Germany’s Commerzbank is prepared to serve as a financier of more international co-productions going forward as it increased its annual financing volume for film and TV production to $340m (€300m) in 2014.
Originally, Commerzbank had forecast at the beginning of 2013 that it was aiming to increase its commitment to the financing of film and TV production from 2012’s $170m to $340m (€150m to €300m) and double its market share in this segment to 30% by the end of 2016.
However, Germany’s second largest bank announced this week that it had already reached these targets by the end of 2014.
The number of productions financed by Commerzbank tripled from 2012’s total of 35 to 105 projects last year.
The 35 feature films handled by the Commerzbank included four-time Oscar winner The Grand Budapest Hotel, animation feature film Der kleine Drache Kokosnuss, and comedy Vaterfreuden.
The 70 commissioned TV productions on the bank’s books ranged from 24h Jerusalem to the $9m (€8m) TV disaster movie Heroes (Helden), directed by Hansjörg Thurn and starring Christiane Paul, Heiner Lauterbach and Armin Rohde. Co-produced by Dreamtool Entertainment with Austria’s epo-Film, Heroes is being handled internationally by Global Screen.
Commenting on the increase in the number of film projects financed in the last two years, Jochen H. Ihler, divisional board member sales central region and head of CoC public sector, observed that “the international film market, in particular, offers a considerable growth potential for German producers. Therefore, we have decided to also be increasingly available as a financier for international co-productions.”
The lack of comparable and compatible data between European markets hampered the impact analysis undertaken by Olsberg SPI for the European Audiovisual Observatory (EAO) on the effects of fiscal incentive schemes on the production of film and audiovisual works in Europe.
Authors Jonathan Olsberg and Andrew Barnes observed in their report that „one of the major challenges within this project has been the lack of comparable, extensive data for markets, and the incompatibility of datasets when they have been available.“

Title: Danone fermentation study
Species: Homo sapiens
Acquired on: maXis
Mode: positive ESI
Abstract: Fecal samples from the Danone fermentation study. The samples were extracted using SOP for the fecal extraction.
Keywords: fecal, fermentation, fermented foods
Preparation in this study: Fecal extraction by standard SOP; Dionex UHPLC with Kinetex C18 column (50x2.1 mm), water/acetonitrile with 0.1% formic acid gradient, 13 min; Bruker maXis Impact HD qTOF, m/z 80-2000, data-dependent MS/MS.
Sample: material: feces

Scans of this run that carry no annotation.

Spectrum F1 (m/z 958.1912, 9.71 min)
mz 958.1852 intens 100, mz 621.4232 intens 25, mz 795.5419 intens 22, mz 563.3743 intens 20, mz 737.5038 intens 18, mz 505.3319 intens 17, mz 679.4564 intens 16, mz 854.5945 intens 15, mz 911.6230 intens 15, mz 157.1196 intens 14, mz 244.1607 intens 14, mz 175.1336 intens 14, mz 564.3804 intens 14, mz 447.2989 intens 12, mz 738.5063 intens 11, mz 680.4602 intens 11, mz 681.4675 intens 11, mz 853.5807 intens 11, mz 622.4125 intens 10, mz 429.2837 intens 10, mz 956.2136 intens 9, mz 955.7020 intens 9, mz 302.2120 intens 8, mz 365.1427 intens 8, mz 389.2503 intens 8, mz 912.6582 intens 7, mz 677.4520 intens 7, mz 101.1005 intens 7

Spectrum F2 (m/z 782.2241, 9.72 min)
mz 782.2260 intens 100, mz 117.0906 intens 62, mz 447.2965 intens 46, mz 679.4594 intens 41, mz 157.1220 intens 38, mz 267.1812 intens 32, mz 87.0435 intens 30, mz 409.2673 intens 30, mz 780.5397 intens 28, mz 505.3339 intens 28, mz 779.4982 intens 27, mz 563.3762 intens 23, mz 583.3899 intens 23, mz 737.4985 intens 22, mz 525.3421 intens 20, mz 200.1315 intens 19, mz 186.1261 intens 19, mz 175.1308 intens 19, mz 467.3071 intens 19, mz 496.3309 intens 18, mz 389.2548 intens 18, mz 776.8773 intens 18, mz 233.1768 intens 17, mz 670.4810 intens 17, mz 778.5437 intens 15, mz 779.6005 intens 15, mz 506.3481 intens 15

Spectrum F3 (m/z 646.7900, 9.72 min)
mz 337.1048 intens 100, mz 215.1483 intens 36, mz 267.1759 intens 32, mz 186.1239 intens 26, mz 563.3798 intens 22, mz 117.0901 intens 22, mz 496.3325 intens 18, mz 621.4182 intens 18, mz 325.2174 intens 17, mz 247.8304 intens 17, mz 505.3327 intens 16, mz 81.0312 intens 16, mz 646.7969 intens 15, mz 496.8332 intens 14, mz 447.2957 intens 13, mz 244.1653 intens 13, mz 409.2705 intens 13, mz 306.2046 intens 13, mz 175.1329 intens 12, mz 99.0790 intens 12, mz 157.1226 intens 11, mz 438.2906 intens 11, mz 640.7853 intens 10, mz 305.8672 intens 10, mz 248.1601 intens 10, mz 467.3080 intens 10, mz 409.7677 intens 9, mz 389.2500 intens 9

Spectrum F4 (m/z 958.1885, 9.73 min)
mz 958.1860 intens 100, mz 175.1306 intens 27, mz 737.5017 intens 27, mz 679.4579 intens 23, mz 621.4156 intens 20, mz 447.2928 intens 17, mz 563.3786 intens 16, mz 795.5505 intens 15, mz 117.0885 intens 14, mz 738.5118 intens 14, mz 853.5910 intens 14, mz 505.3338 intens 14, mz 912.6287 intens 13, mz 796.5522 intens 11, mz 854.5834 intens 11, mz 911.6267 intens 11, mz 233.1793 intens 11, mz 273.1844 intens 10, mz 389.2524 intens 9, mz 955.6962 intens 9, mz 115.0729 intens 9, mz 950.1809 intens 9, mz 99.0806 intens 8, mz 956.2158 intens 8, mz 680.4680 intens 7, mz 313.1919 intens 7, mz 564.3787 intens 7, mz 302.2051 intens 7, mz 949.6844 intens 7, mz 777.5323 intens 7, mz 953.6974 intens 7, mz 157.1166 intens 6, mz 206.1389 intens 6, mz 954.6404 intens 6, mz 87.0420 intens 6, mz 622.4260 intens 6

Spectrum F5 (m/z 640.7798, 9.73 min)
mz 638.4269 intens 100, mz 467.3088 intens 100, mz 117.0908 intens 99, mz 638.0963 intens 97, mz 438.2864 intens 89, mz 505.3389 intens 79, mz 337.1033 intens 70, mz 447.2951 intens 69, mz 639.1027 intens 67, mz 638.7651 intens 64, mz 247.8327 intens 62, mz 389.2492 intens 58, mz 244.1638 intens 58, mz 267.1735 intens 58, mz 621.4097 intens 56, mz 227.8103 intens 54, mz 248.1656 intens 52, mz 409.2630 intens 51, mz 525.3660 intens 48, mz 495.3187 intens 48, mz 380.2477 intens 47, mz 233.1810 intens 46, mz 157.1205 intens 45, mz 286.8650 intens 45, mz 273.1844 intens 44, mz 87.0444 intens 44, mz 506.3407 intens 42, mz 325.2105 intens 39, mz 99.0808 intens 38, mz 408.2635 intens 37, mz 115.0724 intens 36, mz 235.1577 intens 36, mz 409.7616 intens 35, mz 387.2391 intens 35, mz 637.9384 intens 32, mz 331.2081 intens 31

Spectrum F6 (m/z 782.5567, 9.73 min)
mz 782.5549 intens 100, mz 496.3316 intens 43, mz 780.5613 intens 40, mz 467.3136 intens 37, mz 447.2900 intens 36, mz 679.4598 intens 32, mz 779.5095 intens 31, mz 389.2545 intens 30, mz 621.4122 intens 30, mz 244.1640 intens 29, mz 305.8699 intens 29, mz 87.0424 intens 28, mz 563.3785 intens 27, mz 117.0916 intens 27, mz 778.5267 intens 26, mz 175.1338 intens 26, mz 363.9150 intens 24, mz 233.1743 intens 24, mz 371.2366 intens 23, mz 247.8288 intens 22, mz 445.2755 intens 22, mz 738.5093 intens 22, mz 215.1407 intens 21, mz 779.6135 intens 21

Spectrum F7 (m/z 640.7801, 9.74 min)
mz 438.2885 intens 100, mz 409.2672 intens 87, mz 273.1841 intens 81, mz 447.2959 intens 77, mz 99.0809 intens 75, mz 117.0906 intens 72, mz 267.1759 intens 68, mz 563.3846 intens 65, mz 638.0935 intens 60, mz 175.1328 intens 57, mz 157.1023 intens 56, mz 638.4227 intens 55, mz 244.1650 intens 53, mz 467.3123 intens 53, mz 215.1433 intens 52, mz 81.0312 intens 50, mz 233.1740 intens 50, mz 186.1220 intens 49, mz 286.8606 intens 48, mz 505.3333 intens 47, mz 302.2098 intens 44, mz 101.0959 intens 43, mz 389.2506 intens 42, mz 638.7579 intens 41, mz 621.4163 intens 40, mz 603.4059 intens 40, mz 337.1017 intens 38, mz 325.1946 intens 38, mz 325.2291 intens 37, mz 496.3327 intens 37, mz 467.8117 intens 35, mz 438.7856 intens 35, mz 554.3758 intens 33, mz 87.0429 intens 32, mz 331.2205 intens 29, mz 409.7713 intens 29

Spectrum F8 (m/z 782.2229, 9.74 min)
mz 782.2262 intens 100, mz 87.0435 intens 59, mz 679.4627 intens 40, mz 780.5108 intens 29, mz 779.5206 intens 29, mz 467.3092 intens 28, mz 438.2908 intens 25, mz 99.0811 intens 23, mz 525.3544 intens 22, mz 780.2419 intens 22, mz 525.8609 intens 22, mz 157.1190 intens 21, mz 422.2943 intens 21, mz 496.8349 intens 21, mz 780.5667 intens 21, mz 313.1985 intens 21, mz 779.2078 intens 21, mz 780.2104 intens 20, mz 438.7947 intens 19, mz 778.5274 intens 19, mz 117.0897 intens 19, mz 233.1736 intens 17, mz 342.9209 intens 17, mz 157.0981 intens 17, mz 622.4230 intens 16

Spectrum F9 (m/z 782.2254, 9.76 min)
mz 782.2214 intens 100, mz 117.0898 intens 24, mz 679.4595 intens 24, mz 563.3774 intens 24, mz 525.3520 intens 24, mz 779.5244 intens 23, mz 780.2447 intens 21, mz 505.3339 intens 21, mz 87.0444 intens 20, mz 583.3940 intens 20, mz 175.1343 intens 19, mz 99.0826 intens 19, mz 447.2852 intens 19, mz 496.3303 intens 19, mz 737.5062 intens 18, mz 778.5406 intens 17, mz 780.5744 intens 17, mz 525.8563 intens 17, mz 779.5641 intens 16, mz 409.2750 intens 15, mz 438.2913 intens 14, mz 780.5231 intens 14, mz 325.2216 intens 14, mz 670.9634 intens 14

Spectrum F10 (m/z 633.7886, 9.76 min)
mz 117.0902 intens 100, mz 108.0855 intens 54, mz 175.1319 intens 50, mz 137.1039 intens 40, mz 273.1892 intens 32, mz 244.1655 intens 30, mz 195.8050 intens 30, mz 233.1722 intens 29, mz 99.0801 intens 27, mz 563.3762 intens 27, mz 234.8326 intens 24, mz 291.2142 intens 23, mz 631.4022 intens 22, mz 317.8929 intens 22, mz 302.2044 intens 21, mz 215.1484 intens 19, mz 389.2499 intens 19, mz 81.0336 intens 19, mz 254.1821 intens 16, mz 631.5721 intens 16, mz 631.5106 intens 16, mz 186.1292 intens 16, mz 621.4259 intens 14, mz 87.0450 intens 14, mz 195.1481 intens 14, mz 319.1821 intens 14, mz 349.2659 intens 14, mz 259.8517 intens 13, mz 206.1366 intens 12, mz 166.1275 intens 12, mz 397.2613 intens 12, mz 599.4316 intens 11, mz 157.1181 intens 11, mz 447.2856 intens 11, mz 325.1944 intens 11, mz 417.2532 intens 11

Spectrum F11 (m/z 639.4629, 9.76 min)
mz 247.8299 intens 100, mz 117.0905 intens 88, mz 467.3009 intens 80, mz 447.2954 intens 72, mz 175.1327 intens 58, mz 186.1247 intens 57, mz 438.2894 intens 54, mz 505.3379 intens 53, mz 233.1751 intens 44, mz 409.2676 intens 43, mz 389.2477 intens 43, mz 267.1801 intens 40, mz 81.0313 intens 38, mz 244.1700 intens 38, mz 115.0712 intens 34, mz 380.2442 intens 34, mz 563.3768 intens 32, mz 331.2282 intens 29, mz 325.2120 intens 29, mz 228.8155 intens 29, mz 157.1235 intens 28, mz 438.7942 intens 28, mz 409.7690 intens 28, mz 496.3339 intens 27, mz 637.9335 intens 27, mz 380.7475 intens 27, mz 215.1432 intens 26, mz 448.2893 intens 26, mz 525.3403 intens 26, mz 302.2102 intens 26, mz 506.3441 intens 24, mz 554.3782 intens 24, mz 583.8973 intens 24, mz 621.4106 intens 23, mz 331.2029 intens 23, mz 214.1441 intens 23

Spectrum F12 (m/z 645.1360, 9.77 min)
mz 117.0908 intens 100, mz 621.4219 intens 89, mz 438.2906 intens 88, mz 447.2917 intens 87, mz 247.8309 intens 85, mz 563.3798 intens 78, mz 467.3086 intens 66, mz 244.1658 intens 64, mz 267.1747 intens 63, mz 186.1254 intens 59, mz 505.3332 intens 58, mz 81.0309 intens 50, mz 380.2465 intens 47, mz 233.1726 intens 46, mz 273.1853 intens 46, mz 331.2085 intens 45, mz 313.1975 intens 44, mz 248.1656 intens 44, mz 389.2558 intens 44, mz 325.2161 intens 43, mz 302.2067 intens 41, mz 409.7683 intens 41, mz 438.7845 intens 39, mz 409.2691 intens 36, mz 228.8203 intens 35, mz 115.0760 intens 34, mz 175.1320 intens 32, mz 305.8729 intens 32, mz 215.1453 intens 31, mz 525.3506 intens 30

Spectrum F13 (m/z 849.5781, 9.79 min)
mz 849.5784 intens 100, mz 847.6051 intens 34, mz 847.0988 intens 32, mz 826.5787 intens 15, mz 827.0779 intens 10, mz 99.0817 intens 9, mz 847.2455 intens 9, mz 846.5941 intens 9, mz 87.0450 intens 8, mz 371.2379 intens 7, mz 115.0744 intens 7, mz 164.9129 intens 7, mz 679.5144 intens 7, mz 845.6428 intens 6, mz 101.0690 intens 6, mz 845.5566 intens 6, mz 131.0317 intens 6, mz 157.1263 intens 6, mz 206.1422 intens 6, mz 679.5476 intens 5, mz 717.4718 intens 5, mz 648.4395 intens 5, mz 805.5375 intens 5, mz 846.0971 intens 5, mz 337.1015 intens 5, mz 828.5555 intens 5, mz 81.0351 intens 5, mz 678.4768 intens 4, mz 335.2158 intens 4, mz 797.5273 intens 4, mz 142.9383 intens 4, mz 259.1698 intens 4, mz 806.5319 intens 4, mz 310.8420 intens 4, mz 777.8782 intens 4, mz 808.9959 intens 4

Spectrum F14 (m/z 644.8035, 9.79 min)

„At present, there is a clear disparity in the quality and availability of data between individual countries studied as part of this report. For countries – such as France, the UK, and Ireland – the collection of data with regard to the film and television production sector has been a long-term project, whereas other countries find they are starting more or less with a blank canvas in evaluating their industries. It is also the case that, for a number of countries, data and analysis are available privately, or only in native languages, limiting the ability of independent researchers to understand and evaluate the impact of schemes.“
Dr. Susanne Nikoltchev, the EAO’s Executive Director, also noted in her introduction that „the final study confirms the need for a Phase II in order to dig deeper into the issue. For this to happen, we will have to count on the willingness of the sector itself and the entities administering the support schemes to make more data available.“
„Ideally, data providers would follow one single agreed upon methodology, irrespective of size, type or country location of the scheme in question and efforts would be increased for collecting data relevant for measuring the economic impact of fiscal incentive schemes,“ she argued.
The 132-page report identified a total of 26 fiscal incentive schemes in 17 European countries as of Dec 31, 2014, with France offering five different incentive schemes, the UK four and Italy three. These 26 schemes could be broken down into 11 tax credits, nine rebates, and six tax shelters.
According to evaluations for a sample of eight countries, “almost all of the incentive structures provide a greater return to the government in tax revenues than they cost to operate, whilst also providing standard trickle-down benefits to the broader economy, also including in areas such as tourism and exports.”
The report showed that in France, for example, €12.8 was invested in the sector for every €1 of incentive provided, while the UK showed that, for every £1 of tax relief, there is an additional £12 of GVA (Gross Value Added) created.